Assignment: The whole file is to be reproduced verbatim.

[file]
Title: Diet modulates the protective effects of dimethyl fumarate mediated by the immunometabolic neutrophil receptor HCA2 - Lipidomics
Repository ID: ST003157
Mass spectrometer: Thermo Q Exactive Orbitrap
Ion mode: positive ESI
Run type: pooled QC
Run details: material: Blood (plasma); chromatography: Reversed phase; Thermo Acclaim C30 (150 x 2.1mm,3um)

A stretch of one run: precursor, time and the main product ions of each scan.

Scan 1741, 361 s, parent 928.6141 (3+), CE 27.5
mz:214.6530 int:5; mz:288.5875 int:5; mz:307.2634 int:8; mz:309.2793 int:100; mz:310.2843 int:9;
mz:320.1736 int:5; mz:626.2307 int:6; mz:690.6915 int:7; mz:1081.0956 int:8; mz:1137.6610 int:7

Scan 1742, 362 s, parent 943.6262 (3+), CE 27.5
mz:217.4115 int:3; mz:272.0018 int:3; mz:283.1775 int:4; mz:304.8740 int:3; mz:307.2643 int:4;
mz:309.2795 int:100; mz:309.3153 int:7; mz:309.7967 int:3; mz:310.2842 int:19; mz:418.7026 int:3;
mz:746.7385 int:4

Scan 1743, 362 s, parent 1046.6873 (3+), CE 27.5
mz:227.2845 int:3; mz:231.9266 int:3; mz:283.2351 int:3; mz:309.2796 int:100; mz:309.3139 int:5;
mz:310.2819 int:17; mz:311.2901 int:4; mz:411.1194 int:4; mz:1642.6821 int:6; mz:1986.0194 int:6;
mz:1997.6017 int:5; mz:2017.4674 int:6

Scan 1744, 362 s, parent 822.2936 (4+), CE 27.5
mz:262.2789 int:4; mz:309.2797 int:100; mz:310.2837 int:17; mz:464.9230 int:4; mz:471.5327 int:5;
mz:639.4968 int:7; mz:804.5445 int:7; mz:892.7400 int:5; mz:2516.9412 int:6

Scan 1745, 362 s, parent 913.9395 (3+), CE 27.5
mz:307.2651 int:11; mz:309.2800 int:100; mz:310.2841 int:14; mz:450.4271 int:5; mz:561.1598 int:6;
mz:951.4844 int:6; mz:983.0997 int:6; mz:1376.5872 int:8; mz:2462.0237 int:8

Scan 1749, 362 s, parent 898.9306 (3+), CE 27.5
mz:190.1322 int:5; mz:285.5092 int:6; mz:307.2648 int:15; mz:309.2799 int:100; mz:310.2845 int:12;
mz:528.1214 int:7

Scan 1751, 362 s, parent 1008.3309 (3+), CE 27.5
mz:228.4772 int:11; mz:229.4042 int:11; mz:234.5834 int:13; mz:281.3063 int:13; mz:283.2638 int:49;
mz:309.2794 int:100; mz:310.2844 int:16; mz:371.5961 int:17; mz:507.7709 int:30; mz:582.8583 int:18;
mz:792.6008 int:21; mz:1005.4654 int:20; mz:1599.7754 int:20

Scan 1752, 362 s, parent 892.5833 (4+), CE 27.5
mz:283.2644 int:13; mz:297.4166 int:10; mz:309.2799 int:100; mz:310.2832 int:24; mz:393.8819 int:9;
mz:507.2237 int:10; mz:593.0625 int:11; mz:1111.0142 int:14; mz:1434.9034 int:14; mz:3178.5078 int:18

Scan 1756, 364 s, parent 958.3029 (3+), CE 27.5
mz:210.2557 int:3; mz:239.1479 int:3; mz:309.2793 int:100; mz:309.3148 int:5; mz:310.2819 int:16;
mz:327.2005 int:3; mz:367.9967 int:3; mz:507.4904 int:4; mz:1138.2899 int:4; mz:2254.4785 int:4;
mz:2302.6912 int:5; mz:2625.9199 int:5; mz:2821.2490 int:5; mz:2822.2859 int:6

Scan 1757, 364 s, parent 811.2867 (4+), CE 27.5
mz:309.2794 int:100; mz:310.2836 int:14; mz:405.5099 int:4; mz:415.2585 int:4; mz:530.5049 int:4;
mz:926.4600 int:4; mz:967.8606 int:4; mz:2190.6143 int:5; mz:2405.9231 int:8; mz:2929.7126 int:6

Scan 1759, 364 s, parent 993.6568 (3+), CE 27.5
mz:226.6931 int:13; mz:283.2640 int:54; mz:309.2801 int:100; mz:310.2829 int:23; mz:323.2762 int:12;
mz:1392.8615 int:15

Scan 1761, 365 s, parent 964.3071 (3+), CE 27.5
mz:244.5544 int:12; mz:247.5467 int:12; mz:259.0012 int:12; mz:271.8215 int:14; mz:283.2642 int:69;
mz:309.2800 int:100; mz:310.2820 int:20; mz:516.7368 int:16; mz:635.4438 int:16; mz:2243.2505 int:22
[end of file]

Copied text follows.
Title: Diet modulates the protective effects of dimethyl fumarate mediated by the immunometabolic neutrophil receptor HCA2 - Lipidomics
Repository ID: ST003157
Mass spectrometer: Thermo Q Exactive Orbitrap
Ion mode: positive ESI
Run type: pooled QC
Run details: material: Blood (plasma); chromatography: Reversed phase; Thermo Acclaim C30 (150 x 2.1mm,3um)

A stretch of one run: precursor, time and the main product ions of each scan.

Scan 1741, 361 s, parent 928.6141 (3+), CE 27.5
mz:214.6530 int:5; mz:288.5875 int:5; mz:307.2634 int:8; mz:309.2793 int:100; mz:310.2843 int:9;
mz:320.1736 int:5; mz:626.2307 int:6; mz:690.6915 int:7; mz:1081.0956 int:8; mz:1137.6610 int:7

Scan 1742, 362 s, parent 943.6262 (3+), CE 27.5
mz:217.4115 int:3; mz:272.0018 int:3; mz:283.1775 int:4; mz:304.8740 int:3; mz:307.2643 int:4;
mz:309.2795 int:100; mz:309.3153 int:7; mz:309.7967 int:3; mz:310.2842 int:19; mz:418.7026 int:3;
mz:746.7385 int:4

Scan 1743, 362 s, parent 1046.6873 (3+), CE 27.5
mz:227.2845 int:3; mz:231.9266 int:3; mz:283.2351 int:3; mz:309.2796 int:100; mz:309.3139 int:5;
mz:310.2819 int:17; mz:311.2901 int:4; mz:411.1194 int:4; mz:1642.6821 int:6; mz:1986.0194 int:6;
mz:1997.6017 int:5; mz:2017.4674 int:6

Scan 1744, 362 s, parent 822.2936 (4+), CE 27.5
mz:262.2789 int:4; mz:309.2797 int:100; mz:310.2837 int:17; mz:464.9230 int:4; mz:471.5327 int:5;
mz:639.4968 int:7; mz:804.5445 int:7; mz:892.7400 int:5; mz:2516.9412 int:6

Scan 1745, 362 s, parent 913.9395 (3+), CE 27.5
mz:307.2651 int:11; mz:309.2800 int:100; mz:310.2841 int:14; mz:450.4271 int:5; mz:561.1598 int:6;
mz:951.4844 int:6; mz:983.0997 int:6; mz:1376.5872 int:8; mz:2462.0237 int:8

Scan 1749, 362 s, parent 898.9306 (3+), CE 27.5
mz:190.1322 int:5; mz:285.5092 int:6; mz:307.2648 int:15; mz:309.2799 int:100; mz:310.2845 int:12;
mz:528.1214 int:7

Scan 1751, 362 s, parent 1008.3309 (3+), CE 27.5
mz:228.4772 int:11; mz:229.4042 int:11; mz:234.5834 int:13; mz:281.3063 int:13; mz:283.2638 int:49;
mz:309.2794 int:100; mz:310.2844 int:16; mz:371.5961 int:17; mz:507.7709 int:30; mz:582.8583 int:18;
mz:792.6008 int:21; mz:1005.4654 int:20; mz:1599.7754 int:20

Scan 1752, 362 s, parent 892.5833 (4+), CE 27.5
mz:283.2644 int:13; mz:297.4166 int:10; mz:309.2799 int:100; mz:310.2832 int:24; mz:393.8819 int:9;
mz:507.2237 int:10; mz:593.0625 int:11; mz:1111.0142 int:14; mz:1434.9034 int:14; mz:3178.5078 int:18

Scan 1756, 364 s, parent 958.3029 (3+), CE 27.5
mz:210.2557 int:3; mz:239.1479 int:3; mz:309.2793 int:100; mz:309.3148 int:5; mz:310.2819 int:16;
mz:327.2005 int:3; mz:367.9967 int:3; mz:507.4904 int:4; mz:1138.2899 int:4; mz:2254.4785 int:4;
mz:2302.6912 int:5; mz:2625.9199 int:5; mz:2821.2490 int:5; mz:2822.2859 int:6

Scan 1757, 364 s, parent 811.2867 (4+), CE 27.5
mz:309.2794 int:100; mz:310.2836 int:14; mz:405.5099 int:4; mz:415.2585 int:4; mz:530.5049 int:4;
mz:926.4600 int:4; mz:967.8606 int:4; mz:2190.6143 int:5; mz:2405.9231 int:8; mz:2929.7126 int:6

Scan 1759, 364 s, parent 993.6568 (3+), CE 27.5
mz:226.6931 int:13; mz:283.2640 int:54; mz:309.2801 int:100; mz:310.2829 int:23; mz:323.2762 int:12;
mz:1392.8615 int:15

Scan 1761, 365 s, parent 964.3071 (3+), CE 27.5
mz:244.5544 int:12; mz:247.5467 int:12; mz:259.0012 int:12; mz:271.8215 int:14; mz:283.2642 int:69;
mz:309.2800 int:100; mz:310.2820 int:20; mz:516.7368 int:16; mz:635.4438 int:16; mz:2243.2505 int:22